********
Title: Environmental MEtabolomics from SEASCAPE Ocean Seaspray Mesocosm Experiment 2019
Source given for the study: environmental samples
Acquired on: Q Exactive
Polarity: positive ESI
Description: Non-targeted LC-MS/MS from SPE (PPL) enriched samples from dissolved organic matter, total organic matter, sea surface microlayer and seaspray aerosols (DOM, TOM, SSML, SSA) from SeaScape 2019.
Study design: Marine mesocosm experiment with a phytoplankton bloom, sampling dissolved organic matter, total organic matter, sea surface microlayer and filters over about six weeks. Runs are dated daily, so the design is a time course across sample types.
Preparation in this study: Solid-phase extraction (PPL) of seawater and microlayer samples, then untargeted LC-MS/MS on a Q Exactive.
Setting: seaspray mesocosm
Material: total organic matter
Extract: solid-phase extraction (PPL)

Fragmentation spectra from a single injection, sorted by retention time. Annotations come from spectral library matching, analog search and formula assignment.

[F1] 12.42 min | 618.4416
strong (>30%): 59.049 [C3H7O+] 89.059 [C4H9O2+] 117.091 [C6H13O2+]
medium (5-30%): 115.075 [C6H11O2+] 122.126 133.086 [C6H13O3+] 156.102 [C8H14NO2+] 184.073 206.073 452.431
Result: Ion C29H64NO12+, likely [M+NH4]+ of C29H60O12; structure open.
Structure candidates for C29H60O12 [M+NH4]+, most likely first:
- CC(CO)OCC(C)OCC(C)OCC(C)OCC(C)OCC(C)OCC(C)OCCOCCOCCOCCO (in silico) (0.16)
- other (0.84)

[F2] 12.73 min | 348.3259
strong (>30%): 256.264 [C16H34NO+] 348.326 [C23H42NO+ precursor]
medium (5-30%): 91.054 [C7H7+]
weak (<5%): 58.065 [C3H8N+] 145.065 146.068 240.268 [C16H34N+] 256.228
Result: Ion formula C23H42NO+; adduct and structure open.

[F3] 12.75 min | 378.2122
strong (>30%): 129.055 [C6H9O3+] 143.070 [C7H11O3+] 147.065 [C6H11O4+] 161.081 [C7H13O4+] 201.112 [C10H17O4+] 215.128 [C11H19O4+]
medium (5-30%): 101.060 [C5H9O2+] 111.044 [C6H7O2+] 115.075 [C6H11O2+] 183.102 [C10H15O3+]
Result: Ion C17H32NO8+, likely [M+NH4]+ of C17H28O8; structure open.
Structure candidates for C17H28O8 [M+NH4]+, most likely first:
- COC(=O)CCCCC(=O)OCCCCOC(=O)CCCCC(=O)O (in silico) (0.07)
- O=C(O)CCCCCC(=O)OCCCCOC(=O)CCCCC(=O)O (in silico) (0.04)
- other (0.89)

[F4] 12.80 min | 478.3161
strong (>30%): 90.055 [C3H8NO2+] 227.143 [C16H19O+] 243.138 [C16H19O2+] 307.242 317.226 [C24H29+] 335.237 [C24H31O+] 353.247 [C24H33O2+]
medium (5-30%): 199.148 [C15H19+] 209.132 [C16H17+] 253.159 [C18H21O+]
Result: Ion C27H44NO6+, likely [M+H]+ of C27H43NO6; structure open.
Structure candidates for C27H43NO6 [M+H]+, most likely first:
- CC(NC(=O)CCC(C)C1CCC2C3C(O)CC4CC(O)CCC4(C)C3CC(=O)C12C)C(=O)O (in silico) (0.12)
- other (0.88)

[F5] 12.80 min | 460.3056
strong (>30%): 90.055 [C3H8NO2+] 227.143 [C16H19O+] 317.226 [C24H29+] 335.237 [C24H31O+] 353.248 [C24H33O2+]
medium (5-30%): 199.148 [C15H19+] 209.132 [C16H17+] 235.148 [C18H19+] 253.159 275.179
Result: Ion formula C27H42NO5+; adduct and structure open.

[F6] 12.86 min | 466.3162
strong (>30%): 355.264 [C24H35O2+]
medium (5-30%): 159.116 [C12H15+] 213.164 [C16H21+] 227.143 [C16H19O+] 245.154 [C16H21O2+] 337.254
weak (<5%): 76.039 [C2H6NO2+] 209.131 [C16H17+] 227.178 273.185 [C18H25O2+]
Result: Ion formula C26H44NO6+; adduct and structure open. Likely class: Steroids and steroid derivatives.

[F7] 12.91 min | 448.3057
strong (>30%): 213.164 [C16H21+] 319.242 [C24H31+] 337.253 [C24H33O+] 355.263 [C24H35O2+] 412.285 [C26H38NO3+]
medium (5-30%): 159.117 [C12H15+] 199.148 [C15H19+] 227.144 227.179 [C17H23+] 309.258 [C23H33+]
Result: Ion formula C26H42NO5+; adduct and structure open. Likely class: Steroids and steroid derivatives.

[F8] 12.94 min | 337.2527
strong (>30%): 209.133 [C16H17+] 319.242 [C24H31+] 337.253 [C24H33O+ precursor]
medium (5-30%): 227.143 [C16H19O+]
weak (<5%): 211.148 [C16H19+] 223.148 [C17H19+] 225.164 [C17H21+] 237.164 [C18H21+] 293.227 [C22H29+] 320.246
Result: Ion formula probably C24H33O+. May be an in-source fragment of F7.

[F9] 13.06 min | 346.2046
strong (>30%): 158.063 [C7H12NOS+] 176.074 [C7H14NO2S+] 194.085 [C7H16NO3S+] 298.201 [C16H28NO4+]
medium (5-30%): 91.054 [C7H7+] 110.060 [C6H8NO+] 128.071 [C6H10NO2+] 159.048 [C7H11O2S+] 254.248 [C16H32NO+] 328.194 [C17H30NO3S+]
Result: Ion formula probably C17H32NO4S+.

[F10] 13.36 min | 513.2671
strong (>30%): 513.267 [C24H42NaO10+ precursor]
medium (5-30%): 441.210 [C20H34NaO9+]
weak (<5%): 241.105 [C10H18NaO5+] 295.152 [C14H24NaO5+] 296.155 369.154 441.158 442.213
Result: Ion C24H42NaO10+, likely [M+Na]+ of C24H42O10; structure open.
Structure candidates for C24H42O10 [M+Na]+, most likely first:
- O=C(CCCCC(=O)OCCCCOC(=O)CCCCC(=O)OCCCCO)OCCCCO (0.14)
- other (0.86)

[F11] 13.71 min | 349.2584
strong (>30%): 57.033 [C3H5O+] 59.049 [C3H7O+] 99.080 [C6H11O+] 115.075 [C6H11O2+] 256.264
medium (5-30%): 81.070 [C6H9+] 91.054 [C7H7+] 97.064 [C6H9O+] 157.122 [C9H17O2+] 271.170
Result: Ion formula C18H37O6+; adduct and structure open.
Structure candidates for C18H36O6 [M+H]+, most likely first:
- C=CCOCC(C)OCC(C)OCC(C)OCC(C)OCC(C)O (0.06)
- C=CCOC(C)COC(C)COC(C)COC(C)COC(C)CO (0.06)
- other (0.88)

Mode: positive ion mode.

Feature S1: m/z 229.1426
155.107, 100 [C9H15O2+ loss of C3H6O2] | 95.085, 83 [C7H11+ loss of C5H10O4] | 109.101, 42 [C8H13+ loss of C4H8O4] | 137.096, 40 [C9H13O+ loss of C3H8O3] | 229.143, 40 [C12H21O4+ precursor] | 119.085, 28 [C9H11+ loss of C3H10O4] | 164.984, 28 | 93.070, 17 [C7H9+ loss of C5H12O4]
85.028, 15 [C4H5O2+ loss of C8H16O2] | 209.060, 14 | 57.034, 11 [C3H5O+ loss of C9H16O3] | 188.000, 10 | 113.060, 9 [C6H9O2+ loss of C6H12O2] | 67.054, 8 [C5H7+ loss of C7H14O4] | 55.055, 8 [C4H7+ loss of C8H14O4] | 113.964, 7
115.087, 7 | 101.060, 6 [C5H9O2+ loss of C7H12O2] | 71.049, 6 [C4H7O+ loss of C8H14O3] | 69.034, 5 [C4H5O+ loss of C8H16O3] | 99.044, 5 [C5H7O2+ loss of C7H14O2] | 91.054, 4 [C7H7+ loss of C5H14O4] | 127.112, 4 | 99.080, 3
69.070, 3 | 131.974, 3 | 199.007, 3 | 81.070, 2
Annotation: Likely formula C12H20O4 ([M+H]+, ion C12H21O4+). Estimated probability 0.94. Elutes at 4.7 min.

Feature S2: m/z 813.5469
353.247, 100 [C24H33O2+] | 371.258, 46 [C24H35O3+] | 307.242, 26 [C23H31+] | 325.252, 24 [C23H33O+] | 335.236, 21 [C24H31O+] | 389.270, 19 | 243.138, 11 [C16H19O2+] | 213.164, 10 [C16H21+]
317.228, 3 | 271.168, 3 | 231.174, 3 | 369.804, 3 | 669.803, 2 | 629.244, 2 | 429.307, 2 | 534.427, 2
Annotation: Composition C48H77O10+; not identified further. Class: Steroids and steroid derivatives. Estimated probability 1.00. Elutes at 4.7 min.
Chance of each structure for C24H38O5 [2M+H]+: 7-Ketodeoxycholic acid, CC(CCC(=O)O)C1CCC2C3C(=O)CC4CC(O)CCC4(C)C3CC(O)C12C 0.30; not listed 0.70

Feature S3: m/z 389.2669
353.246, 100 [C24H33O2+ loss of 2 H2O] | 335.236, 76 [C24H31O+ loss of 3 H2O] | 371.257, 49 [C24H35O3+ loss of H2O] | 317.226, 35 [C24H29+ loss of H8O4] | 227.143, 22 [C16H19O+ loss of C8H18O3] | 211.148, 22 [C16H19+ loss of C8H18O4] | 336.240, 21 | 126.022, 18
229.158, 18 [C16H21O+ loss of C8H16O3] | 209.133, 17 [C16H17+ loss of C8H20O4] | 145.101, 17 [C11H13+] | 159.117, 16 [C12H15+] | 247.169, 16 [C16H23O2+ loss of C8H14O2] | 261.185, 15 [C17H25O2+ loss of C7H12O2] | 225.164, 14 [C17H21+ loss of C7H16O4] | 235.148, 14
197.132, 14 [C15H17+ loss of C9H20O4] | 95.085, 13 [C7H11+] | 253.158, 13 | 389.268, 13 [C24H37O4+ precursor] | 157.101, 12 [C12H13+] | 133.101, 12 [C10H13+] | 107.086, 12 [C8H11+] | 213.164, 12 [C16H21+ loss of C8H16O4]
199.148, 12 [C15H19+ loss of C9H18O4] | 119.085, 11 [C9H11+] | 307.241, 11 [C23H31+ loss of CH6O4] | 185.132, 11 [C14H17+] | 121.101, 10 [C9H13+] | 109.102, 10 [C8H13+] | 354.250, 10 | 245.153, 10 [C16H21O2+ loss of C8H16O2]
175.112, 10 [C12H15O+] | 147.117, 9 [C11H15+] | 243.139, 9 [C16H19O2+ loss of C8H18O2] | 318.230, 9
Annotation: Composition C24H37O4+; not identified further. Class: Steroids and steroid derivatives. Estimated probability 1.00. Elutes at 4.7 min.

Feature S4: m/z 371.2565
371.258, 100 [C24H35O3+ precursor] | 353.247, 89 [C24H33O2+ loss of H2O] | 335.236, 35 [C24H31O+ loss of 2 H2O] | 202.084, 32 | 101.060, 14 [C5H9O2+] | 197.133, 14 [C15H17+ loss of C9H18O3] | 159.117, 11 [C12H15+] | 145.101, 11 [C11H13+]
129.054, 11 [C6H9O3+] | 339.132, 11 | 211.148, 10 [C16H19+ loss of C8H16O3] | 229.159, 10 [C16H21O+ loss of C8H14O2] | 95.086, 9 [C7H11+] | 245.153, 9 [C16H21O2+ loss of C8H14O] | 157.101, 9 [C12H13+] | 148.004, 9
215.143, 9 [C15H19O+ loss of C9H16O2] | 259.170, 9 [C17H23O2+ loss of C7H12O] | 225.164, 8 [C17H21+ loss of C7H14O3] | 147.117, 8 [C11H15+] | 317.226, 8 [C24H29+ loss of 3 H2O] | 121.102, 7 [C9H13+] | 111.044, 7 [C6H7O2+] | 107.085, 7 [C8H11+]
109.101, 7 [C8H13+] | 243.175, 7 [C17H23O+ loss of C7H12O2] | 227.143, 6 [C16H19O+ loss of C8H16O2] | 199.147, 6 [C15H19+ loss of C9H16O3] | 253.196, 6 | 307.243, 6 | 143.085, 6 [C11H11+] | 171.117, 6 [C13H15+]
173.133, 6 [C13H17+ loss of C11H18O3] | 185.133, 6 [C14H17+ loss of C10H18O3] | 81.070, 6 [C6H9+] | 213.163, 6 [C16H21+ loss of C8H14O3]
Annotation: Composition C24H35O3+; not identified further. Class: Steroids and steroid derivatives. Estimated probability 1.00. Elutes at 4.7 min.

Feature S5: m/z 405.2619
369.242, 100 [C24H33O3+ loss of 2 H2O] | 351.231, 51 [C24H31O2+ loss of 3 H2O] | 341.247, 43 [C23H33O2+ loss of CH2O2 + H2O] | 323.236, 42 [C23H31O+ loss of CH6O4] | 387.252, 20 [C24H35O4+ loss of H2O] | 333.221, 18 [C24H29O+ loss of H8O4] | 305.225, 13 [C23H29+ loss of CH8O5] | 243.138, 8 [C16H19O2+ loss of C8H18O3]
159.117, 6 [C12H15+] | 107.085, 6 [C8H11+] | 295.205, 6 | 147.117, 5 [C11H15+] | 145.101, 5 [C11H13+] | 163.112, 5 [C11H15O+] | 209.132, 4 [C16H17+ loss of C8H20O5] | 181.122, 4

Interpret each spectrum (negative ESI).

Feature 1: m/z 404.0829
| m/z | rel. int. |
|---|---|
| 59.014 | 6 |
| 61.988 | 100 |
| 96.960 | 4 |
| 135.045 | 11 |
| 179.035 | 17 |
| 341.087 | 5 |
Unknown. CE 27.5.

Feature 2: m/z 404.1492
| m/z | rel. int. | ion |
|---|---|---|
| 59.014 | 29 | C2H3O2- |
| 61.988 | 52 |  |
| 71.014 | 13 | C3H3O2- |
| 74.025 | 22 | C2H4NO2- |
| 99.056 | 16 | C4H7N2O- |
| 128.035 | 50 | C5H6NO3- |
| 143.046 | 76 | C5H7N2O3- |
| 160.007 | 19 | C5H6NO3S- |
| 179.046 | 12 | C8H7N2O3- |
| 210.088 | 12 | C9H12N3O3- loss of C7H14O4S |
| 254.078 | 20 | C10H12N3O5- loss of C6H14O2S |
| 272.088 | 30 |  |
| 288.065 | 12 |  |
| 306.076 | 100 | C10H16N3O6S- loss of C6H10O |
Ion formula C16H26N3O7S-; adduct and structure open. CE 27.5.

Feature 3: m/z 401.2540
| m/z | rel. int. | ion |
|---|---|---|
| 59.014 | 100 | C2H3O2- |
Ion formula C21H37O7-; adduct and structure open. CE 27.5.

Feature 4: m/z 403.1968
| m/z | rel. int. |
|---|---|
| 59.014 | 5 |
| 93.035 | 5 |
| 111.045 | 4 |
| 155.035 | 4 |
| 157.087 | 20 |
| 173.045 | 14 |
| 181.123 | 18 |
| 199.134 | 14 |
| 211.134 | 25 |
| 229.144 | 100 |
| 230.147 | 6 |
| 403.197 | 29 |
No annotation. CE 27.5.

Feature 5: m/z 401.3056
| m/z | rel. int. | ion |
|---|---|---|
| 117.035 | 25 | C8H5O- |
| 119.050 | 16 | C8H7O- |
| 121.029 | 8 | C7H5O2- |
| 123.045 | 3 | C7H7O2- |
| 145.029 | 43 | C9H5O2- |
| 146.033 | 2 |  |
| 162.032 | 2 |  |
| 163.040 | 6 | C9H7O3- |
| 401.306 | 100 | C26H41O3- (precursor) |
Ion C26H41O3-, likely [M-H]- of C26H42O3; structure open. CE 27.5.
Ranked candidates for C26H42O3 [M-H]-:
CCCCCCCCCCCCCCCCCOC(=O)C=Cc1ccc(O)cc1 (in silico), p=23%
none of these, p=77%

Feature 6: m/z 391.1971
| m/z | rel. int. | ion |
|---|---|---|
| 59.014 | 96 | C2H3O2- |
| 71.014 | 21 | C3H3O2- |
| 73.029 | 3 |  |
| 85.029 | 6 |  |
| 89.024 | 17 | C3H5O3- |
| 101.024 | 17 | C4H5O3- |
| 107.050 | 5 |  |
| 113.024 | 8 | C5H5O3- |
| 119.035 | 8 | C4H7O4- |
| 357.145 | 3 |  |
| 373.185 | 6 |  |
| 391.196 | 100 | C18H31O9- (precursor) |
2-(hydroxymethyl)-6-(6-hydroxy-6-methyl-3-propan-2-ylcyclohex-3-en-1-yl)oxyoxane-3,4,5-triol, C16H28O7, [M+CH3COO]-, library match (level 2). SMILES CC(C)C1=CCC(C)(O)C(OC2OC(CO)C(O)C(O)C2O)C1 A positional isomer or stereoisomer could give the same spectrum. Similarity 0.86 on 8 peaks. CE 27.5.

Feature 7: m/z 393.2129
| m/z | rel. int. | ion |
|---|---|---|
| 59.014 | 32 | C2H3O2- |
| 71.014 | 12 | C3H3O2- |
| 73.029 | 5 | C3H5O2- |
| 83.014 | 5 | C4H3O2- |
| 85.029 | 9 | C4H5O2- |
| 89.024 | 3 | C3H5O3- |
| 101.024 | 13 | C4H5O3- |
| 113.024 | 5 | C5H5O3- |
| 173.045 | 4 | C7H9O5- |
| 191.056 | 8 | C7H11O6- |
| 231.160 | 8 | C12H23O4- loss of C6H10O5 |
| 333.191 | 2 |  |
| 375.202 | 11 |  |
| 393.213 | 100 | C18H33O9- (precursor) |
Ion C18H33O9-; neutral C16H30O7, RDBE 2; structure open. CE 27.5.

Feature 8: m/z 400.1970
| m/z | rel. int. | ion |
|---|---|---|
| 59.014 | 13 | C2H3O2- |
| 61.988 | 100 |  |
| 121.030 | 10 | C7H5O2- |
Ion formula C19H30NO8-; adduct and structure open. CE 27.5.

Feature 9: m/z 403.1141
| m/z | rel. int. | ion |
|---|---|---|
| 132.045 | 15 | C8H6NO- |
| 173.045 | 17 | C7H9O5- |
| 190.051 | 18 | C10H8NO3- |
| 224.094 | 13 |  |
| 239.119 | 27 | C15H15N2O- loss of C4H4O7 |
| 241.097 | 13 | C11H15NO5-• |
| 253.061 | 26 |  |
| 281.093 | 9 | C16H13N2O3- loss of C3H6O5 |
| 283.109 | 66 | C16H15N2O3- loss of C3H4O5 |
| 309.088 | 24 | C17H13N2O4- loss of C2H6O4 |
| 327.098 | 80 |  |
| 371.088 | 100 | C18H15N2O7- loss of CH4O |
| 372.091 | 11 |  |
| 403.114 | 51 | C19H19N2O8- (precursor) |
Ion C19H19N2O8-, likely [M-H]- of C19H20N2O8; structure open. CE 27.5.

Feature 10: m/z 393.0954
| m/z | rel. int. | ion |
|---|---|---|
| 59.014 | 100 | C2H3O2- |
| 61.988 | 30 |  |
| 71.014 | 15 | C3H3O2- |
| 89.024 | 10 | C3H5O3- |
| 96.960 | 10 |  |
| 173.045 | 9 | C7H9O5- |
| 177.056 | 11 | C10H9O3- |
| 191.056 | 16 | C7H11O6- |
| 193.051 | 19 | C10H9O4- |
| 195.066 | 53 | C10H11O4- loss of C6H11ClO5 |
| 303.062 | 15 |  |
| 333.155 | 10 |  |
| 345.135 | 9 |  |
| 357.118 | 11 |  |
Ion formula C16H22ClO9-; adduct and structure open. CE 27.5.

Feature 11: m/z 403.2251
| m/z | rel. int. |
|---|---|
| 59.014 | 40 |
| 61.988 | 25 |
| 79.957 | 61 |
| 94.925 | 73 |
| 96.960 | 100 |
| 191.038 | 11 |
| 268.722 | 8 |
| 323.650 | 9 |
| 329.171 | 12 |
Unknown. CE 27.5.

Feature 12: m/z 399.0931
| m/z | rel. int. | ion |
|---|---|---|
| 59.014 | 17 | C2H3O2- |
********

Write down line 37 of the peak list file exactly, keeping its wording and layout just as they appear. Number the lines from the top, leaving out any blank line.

- CC(NC(=O)CCC(C)C1CCC2C3C(O)CC4CC(O)CCC4(C)C3CC(=O)C12C)C(=O)O (in silico) (0.12)